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|Weak roots for rural banking|
|Monday, 02 January 2012 03:47|
Regional rural banks still play an insignificant role in agricultural credit delivery.
Source: Business Standard
The establishment of regional rural banks (RRBs) was initiated in 1976 for the development of agriculture, trade, commerce, industry and other productive activities in rural areas and also to offer credit and other facilities, particularly to small and marginal farmers, agricultural labourers, artisans and small entrepreneurs. Each RRB has a sponsor bank and its capital is shared by the central government, the state government and the sponsor bank in the ratio of 50:15:35. Even as the number of RRBs grew to 196 in the initial 12 years, the government began a process of consolidation and amalgamation in 2005, bringing the number down to 82 in 2010.
There is, reportedly, another round of amalgamation on the cards that will aim to make these banks financially stronger with greater business volume. There has been a steady increase in the branch network to around 16,000 branches in 2010. And RRBs have been directed to increase their branch network by 10 per cent every year till March 2013 as part of the Financial Inclusion Plan. The two states with the highest rural population – Uttar Pradesh and Bihar – lead in the number of branches. However, West Bengal and Maharashtra, the next two states with large rural populations, have proportionately lower branch networks. Andhra Pradesh and Karnataka perform relatively better on this parameter.
According to Reserve Bank of India (RBI) data, a large segment of credit provided by RRBs goes towards agriculture (about 54 per cent in 2010) as direct finance. About 16 per cent of the total RRB credit goes towards loans for personal purposes, like housing, consumer durables, vehicles, education and so on, while nine per cent is used for wholesale- and retail-trade activities. Overall, although agricultural credit of RRBs has been on the rise since 2006, it contributes only 11 per cent to the total agricultural credit disbursed by Scheduled Commercial Banks. (Click here for chart)
A large segment of credit provided by RRBs goes towards agriculture
Source: Statistical Tables Relating to Banks of India, RBI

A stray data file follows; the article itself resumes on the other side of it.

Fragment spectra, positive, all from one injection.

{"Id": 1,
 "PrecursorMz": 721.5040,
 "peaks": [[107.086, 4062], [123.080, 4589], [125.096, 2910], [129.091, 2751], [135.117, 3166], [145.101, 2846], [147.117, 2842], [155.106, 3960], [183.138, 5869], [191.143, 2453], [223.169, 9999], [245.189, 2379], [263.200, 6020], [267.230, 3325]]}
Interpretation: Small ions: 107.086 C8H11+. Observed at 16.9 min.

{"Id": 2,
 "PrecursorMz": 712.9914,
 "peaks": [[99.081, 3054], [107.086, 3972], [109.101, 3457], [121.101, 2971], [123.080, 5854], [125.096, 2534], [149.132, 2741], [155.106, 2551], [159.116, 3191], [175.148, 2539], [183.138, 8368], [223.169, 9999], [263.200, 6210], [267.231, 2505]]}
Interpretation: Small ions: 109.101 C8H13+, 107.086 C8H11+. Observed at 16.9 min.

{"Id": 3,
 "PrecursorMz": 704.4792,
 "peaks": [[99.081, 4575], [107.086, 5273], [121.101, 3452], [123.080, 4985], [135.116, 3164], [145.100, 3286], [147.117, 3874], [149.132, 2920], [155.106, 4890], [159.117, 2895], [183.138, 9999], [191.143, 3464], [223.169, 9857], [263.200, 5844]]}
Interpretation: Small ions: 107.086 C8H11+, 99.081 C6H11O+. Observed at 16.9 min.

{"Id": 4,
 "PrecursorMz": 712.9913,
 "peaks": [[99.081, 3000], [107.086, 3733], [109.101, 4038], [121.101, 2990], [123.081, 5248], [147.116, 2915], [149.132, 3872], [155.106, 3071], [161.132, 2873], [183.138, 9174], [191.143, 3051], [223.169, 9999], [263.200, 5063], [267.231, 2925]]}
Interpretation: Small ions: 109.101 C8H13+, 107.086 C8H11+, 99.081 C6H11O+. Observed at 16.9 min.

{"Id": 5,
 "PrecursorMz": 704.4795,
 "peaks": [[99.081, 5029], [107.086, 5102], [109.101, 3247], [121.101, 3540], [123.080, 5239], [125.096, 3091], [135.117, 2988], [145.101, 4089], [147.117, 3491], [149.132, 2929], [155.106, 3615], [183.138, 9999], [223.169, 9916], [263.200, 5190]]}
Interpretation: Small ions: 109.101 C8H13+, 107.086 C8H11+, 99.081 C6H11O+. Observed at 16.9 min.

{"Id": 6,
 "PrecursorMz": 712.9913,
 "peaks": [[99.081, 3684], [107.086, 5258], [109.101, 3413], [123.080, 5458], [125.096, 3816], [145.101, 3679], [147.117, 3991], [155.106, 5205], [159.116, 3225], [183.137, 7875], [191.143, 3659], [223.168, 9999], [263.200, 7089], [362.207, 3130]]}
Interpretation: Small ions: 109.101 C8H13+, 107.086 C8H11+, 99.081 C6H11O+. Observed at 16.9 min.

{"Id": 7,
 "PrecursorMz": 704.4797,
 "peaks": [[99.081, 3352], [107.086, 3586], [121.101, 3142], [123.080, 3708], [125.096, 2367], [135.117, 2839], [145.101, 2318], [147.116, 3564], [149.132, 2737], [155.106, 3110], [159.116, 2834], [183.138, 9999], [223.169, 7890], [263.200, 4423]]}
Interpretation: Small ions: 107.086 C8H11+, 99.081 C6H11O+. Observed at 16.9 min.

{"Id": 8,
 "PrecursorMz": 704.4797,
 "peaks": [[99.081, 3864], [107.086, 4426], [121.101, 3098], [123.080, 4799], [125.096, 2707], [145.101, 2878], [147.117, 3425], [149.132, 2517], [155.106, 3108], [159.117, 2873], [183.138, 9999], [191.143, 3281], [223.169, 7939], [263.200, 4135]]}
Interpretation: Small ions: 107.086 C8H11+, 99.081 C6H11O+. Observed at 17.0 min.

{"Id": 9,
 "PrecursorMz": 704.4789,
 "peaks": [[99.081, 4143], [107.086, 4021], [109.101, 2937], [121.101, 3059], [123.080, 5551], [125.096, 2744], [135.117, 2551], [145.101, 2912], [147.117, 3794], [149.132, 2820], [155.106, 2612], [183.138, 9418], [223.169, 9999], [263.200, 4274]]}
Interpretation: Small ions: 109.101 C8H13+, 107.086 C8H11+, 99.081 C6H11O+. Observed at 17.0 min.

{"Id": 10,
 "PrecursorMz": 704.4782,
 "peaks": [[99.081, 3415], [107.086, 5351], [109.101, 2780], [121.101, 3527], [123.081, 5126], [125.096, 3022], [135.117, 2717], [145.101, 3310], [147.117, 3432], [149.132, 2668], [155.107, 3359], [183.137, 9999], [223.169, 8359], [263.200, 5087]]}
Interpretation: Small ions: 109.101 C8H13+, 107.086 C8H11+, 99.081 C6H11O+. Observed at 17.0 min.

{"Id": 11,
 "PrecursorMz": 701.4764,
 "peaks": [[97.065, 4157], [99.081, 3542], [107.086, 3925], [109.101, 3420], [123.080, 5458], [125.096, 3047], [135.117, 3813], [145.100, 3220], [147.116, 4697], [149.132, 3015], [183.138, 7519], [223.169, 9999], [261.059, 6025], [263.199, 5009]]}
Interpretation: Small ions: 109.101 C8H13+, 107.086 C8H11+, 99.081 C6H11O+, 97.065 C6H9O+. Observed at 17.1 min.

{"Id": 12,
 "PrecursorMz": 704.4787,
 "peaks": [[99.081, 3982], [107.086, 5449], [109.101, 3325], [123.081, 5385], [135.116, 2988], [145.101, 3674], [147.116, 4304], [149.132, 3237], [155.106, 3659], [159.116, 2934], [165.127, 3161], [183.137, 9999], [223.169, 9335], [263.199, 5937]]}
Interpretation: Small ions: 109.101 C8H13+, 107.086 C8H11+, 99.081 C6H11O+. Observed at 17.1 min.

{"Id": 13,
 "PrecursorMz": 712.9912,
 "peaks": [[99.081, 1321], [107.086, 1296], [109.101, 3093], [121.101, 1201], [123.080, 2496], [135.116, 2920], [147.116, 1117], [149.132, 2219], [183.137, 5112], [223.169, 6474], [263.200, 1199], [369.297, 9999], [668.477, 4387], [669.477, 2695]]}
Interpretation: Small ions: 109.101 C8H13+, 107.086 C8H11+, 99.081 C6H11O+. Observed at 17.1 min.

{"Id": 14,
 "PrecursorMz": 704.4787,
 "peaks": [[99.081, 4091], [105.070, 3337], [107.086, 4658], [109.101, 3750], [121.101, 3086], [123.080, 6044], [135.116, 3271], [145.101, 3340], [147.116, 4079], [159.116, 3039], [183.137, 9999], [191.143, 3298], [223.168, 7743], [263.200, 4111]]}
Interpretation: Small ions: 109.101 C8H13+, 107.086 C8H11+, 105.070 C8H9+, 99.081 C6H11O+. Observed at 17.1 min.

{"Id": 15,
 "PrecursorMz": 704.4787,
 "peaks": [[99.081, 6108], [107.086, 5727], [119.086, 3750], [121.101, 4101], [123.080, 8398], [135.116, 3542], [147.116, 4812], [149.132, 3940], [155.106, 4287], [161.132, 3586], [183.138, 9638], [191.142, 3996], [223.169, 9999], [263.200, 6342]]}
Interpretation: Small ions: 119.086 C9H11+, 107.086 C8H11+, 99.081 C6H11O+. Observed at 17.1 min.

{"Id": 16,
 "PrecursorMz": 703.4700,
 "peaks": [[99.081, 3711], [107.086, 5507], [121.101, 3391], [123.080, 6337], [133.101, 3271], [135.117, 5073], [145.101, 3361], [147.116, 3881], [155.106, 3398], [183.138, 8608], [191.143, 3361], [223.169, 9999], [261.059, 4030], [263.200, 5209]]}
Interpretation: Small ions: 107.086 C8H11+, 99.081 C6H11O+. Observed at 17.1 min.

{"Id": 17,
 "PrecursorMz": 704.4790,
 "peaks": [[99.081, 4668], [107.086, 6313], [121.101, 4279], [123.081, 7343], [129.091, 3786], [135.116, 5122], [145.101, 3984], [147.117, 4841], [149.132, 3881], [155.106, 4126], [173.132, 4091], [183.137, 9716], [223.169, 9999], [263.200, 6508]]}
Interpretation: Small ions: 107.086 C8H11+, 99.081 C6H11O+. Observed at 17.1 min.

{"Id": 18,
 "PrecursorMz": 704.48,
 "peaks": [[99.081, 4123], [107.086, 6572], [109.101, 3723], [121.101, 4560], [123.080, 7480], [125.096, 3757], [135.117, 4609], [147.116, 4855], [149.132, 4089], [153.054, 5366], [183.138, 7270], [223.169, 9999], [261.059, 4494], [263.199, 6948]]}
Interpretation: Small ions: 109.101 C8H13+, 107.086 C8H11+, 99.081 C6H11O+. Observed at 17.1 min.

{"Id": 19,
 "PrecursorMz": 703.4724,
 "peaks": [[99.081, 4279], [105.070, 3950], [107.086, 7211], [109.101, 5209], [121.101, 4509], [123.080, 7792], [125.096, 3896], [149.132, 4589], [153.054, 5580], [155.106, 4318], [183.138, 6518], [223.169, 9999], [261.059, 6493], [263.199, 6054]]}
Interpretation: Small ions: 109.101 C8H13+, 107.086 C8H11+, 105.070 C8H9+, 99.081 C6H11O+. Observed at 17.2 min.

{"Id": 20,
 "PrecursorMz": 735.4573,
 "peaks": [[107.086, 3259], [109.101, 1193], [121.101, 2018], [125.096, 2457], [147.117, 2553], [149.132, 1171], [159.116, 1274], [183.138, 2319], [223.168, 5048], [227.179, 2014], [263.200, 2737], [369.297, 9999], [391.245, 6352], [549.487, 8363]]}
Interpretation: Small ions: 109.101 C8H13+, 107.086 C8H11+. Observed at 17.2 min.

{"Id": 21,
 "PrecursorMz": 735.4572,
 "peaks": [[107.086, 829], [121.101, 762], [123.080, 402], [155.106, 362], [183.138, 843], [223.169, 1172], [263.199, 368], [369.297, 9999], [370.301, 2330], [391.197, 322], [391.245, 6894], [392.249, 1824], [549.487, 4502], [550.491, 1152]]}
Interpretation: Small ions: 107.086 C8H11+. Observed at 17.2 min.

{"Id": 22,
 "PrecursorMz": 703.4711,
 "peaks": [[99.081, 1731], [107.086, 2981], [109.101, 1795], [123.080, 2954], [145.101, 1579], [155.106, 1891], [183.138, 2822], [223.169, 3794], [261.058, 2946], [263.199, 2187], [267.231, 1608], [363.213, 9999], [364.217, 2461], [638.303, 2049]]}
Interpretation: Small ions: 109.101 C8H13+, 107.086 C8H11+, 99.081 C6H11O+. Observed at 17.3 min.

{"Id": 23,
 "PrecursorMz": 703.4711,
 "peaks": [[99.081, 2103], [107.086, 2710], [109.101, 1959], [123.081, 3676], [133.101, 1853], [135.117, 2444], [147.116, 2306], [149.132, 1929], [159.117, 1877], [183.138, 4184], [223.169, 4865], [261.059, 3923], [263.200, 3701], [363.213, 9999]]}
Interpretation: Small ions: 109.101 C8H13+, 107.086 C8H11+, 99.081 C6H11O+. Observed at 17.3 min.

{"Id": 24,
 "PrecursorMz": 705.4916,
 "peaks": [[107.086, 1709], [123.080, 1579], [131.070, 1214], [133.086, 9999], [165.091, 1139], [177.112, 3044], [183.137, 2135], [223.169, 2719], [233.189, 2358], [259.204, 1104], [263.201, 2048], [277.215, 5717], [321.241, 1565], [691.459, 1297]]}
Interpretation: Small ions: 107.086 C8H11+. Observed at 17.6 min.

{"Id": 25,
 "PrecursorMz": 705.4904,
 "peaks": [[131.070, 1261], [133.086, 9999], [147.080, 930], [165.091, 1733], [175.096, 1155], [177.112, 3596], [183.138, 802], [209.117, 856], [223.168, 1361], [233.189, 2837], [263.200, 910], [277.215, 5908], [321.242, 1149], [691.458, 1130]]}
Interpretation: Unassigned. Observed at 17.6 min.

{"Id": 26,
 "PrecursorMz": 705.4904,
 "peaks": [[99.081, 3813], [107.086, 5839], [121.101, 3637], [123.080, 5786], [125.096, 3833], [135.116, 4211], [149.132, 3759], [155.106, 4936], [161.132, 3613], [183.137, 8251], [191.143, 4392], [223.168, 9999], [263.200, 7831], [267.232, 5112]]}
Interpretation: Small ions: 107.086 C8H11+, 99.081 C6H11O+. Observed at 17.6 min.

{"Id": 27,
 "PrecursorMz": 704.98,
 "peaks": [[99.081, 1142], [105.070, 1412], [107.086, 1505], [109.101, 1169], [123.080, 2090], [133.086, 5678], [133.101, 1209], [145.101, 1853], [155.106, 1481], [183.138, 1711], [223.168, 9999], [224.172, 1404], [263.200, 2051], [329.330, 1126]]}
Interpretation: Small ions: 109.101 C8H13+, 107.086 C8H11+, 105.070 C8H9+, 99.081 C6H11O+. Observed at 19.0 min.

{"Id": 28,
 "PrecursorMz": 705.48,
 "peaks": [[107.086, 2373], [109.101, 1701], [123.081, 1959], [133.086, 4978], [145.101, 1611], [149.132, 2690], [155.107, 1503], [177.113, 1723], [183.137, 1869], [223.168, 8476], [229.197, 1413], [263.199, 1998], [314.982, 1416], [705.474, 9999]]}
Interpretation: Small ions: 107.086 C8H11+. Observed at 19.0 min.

There are state-wide variations in the role played by RRBs in agricultural credit. On the one hand, in Bihar, about 31 per cent of the total agricultural credit is provided by RRBs, but on the other, their involvement in Manipur and Nagaland has been almost insignificant — one per cent of the institutional agricultural credit. The latter two states have only one RRB, yet interestingly, in Mizoram, the lone rural bank accounts for about 27 per cent of the total agricultural credit disbursed in the state. A significant RRB dominance is also seen in Uttar Pradesh, Tripura and Rajasthan, where these banks provided more than 20 per cent of the total agricultural credit in 2010. At the other end of the table, just above Manipur and Nagaland, are Tamil Nadu, Maharashtra and West Bengal, where RRBs accounted for less than five per cent of the total institutional agricultural credit.
RBI has been working on improving RRBs’ financial health through amalgamation and recapitalisation. At the same time, efforts are being made to increase the efficiency of services through computerisation and linking to the National Electronic Fund Transfer system. Despite the uneven performance of RRBs, they continue to be an important tool for the government in its financial-inclusion drive.
Indian States Development Scorecard, a weekly feature by Indicus Analytics, focuses on the progress in India and across the states across various socio-economic parameters.